Wednesday, July 23, 2008

Solar land rush under way in the Southwest

Spanish solar energy company Abengoa paid Arizona farmers $45 million for 1,920 acres that had an assessed value of only few hundred thousand dollars, to build the 280-megawatt Solana Generating Station power plant [right, artists conception of a Solana solar trough. credit, Abengoa] near Gila Bend, according to a story in the July 21 issue of Fortune magazine. The company may be looking to buy more land but said it is worried about the rush of land speculators flooding the region.

The magazine describes parcels in California that sold for $500 an acre a decade ago, going for $10,000 today. Abengoa is reported as buying a 3,000 acre California block for $30 million.

Environmentalists are raising alarms over the potential impacts of large solar arrays on the desert tortoise or Mohave ground squirrel, among other concerns. The Fortune story describes investors ranging from new solar start-ups to giant corporations including Goldman Sachs, putting claims on enough federal lands to theoretically generate 60 gigawatts of electricity in California, or nearly twice the 33 gigawatts that entire state currently uses in a year.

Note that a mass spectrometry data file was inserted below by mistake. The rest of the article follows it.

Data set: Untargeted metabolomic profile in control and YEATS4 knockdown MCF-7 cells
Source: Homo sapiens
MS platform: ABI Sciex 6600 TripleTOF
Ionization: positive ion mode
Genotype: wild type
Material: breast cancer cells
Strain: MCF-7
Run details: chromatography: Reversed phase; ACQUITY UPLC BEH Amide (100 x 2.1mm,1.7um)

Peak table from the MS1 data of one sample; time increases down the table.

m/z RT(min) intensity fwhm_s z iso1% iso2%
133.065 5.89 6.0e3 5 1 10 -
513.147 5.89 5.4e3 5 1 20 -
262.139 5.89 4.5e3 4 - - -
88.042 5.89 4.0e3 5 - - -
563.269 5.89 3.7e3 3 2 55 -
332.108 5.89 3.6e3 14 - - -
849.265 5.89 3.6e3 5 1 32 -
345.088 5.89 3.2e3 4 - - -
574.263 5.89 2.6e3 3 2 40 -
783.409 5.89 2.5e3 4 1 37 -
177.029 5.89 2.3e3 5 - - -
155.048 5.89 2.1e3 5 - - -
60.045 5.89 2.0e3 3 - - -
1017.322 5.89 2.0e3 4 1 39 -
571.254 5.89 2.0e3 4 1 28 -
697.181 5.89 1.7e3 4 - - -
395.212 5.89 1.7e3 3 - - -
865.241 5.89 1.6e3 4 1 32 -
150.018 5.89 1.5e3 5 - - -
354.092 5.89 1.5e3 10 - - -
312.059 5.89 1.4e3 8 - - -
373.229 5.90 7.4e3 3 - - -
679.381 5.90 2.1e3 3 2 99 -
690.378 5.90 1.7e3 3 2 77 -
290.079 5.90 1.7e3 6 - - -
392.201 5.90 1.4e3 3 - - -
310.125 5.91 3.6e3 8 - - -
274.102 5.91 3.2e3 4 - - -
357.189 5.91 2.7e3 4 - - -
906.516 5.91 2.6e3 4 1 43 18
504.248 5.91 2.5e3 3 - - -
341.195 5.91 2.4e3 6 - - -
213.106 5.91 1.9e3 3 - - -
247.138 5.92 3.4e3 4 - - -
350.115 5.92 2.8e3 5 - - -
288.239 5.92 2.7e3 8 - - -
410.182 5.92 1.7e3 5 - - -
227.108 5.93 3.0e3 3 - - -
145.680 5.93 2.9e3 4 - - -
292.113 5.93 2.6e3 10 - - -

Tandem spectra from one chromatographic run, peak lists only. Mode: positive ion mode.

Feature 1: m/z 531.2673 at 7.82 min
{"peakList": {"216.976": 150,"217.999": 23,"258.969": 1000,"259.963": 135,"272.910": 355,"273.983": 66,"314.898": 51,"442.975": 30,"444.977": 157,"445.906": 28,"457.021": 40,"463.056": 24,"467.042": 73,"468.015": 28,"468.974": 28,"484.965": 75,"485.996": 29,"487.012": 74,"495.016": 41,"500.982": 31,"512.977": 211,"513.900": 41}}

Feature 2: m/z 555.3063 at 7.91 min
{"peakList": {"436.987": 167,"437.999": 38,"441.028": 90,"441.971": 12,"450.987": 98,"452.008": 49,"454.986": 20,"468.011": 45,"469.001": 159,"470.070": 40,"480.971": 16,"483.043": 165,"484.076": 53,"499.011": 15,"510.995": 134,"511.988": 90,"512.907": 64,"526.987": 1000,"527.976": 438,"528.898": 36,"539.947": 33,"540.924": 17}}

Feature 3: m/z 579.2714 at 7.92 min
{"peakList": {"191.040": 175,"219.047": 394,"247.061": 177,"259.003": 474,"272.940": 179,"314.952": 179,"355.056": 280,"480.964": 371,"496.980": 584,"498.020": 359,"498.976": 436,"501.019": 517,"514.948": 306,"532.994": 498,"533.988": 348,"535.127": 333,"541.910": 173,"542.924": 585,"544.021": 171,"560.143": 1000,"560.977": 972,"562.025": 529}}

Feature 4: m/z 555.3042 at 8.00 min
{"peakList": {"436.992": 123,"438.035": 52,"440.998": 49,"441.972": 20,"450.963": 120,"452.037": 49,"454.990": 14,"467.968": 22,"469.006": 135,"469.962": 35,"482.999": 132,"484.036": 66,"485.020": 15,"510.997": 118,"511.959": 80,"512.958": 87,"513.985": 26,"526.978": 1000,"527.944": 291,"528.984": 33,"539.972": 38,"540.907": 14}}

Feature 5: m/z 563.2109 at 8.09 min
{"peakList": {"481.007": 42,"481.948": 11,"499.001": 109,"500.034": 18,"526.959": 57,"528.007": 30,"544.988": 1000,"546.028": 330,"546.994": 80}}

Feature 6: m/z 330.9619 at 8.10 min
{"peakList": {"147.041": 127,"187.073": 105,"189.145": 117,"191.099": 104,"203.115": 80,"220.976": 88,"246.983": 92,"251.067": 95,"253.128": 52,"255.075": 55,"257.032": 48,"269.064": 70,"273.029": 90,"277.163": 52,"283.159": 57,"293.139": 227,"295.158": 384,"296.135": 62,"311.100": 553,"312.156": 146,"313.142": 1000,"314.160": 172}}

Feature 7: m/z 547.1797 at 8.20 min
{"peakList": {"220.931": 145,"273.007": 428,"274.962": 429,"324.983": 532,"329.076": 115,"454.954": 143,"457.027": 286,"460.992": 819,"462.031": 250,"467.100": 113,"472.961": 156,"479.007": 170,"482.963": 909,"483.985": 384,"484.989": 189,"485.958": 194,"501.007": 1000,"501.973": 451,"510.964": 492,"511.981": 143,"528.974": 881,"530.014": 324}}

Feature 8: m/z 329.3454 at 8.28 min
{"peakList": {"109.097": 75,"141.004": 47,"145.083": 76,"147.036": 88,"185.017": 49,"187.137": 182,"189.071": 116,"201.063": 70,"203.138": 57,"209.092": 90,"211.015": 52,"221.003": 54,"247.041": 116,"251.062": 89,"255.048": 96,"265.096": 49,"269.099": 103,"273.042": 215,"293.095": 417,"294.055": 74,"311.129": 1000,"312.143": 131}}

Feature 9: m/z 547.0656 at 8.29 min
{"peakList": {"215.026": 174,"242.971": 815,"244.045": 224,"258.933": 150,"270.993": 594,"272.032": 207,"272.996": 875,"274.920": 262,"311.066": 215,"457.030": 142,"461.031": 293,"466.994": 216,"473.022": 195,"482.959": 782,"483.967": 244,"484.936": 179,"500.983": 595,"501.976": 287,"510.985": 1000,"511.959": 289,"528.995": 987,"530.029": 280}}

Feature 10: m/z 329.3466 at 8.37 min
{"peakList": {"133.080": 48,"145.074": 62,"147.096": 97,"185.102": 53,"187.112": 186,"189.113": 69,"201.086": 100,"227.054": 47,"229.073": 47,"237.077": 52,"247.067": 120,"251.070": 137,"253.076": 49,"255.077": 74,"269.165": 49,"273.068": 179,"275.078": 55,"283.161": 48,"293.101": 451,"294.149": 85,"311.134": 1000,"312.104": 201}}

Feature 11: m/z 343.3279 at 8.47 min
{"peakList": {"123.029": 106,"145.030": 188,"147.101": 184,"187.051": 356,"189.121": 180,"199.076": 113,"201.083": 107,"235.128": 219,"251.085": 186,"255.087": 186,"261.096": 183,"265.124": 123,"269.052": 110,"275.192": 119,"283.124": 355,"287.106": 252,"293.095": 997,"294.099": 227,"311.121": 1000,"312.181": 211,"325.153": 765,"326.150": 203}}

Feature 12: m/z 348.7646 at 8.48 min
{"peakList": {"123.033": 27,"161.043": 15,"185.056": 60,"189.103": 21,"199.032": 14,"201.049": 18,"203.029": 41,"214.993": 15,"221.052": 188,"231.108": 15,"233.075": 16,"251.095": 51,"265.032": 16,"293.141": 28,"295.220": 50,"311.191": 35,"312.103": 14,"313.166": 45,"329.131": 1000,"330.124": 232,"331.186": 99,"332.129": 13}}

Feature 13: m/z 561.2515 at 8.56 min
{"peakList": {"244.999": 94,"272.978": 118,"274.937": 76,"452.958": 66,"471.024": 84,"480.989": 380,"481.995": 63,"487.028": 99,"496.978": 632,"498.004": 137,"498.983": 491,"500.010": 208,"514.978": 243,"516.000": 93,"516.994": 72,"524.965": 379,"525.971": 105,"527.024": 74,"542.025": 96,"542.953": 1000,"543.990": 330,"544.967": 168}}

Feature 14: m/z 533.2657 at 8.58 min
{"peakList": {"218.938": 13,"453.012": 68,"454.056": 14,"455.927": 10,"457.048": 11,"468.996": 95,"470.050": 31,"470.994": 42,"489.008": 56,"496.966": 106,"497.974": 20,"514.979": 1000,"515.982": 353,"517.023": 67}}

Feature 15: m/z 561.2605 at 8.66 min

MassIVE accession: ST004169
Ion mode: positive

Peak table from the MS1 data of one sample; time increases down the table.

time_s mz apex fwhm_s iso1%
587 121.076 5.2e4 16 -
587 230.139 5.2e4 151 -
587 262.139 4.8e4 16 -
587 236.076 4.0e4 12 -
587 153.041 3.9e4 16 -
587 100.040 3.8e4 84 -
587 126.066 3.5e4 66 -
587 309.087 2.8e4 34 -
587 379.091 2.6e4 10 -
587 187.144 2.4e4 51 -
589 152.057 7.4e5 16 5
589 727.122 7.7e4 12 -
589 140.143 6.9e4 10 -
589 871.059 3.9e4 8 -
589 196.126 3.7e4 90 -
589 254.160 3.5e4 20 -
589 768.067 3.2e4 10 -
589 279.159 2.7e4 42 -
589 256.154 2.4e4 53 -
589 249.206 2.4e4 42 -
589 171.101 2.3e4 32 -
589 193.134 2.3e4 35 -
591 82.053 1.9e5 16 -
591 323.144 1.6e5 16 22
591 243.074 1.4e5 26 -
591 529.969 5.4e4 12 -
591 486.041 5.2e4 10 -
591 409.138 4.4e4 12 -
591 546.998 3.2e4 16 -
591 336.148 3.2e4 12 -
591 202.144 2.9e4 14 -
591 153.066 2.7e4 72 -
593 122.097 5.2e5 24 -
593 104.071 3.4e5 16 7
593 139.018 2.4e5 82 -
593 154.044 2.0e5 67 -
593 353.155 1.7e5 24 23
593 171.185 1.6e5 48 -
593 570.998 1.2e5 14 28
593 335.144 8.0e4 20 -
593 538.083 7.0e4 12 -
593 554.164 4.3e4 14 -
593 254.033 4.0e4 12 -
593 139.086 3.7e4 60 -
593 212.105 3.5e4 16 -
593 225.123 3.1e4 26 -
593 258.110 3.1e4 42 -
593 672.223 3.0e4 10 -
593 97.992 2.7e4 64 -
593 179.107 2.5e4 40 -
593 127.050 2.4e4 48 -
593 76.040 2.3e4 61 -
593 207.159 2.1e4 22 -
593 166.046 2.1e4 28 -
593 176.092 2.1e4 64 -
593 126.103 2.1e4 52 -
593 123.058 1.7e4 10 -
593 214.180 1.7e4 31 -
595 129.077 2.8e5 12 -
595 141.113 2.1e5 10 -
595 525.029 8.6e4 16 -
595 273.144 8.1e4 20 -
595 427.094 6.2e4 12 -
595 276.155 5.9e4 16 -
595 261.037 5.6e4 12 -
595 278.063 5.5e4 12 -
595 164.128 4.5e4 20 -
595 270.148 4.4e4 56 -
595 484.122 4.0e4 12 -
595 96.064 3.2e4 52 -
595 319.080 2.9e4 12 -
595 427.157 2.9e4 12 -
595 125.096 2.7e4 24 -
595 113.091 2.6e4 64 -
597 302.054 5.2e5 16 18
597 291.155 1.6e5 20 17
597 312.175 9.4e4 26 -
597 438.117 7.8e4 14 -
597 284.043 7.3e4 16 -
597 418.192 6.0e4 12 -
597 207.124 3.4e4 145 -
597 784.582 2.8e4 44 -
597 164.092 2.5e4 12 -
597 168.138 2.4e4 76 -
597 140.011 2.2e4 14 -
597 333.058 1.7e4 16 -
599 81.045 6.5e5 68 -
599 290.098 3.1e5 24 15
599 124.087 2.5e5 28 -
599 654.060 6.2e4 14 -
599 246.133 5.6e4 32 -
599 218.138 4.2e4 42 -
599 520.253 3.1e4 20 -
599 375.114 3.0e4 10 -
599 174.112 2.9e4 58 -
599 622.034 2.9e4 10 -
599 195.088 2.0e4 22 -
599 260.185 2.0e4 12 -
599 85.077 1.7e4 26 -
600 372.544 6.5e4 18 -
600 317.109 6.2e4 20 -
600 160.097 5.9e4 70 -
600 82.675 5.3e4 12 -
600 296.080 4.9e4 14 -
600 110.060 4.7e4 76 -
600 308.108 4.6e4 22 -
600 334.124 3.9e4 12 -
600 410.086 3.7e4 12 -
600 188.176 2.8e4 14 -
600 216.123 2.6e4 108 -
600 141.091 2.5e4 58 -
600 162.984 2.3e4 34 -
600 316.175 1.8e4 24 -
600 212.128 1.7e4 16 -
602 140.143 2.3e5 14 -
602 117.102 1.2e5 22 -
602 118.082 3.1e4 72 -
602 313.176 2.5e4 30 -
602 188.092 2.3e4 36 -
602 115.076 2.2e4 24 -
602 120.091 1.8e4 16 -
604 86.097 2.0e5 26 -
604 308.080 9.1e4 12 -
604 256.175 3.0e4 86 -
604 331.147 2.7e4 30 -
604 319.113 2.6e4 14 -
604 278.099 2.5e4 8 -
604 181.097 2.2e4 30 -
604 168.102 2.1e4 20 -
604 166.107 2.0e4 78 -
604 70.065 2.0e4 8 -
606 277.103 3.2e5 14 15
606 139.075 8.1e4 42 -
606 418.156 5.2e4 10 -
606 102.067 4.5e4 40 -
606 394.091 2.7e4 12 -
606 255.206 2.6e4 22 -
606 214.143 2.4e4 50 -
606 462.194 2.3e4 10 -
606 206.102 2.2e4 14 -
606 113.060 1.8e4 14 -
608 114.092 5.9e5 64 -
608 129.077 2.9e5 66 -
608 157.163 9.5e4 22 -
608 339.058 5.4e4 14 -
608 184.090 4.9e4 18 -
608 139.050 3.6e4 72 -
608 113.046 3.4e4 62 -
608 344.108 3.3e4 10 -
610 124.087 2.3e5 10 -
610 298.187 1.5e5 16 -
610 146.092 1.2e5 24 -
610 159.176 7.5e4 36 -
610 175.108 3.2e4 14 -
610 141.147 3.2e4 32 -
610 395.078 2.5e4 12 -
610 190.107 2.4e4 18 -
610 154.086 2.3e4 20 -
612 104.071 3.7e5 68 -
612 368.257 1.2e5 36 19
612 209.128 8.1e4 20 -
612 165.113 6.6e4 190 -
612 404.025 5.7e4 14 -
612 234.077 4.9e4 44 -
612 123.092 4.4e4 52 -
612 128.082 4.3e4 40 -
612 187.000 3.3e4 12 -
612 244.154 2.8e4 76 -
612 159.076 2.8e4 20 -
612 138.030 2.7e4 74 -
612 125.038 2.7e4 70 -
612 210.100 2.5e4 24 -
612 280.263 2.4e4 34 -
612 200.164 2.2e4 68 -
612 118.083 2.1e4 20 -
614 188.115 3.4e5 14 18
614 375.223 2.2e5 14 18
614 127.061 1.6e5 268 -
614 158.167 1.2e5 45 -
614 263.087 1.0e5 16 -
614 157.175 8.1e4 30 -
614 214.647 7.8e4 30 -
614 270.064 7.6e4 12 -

Update (7-24-08, 10 am): After posting this, my colleague and former grad-student office-mate Frank Horowitz, who blogs from Down Under (at "franks blog") noted that a watt is power but energy is power delivered for a given time period (eg, kilowatt-hours). So, saying California uses 33 gigawatts in a year is meaningless. I'll re-read the Fortune article to see if I misquoted them or simply passed along a common mistake confusing power and energy.

No comments:

Post a Comment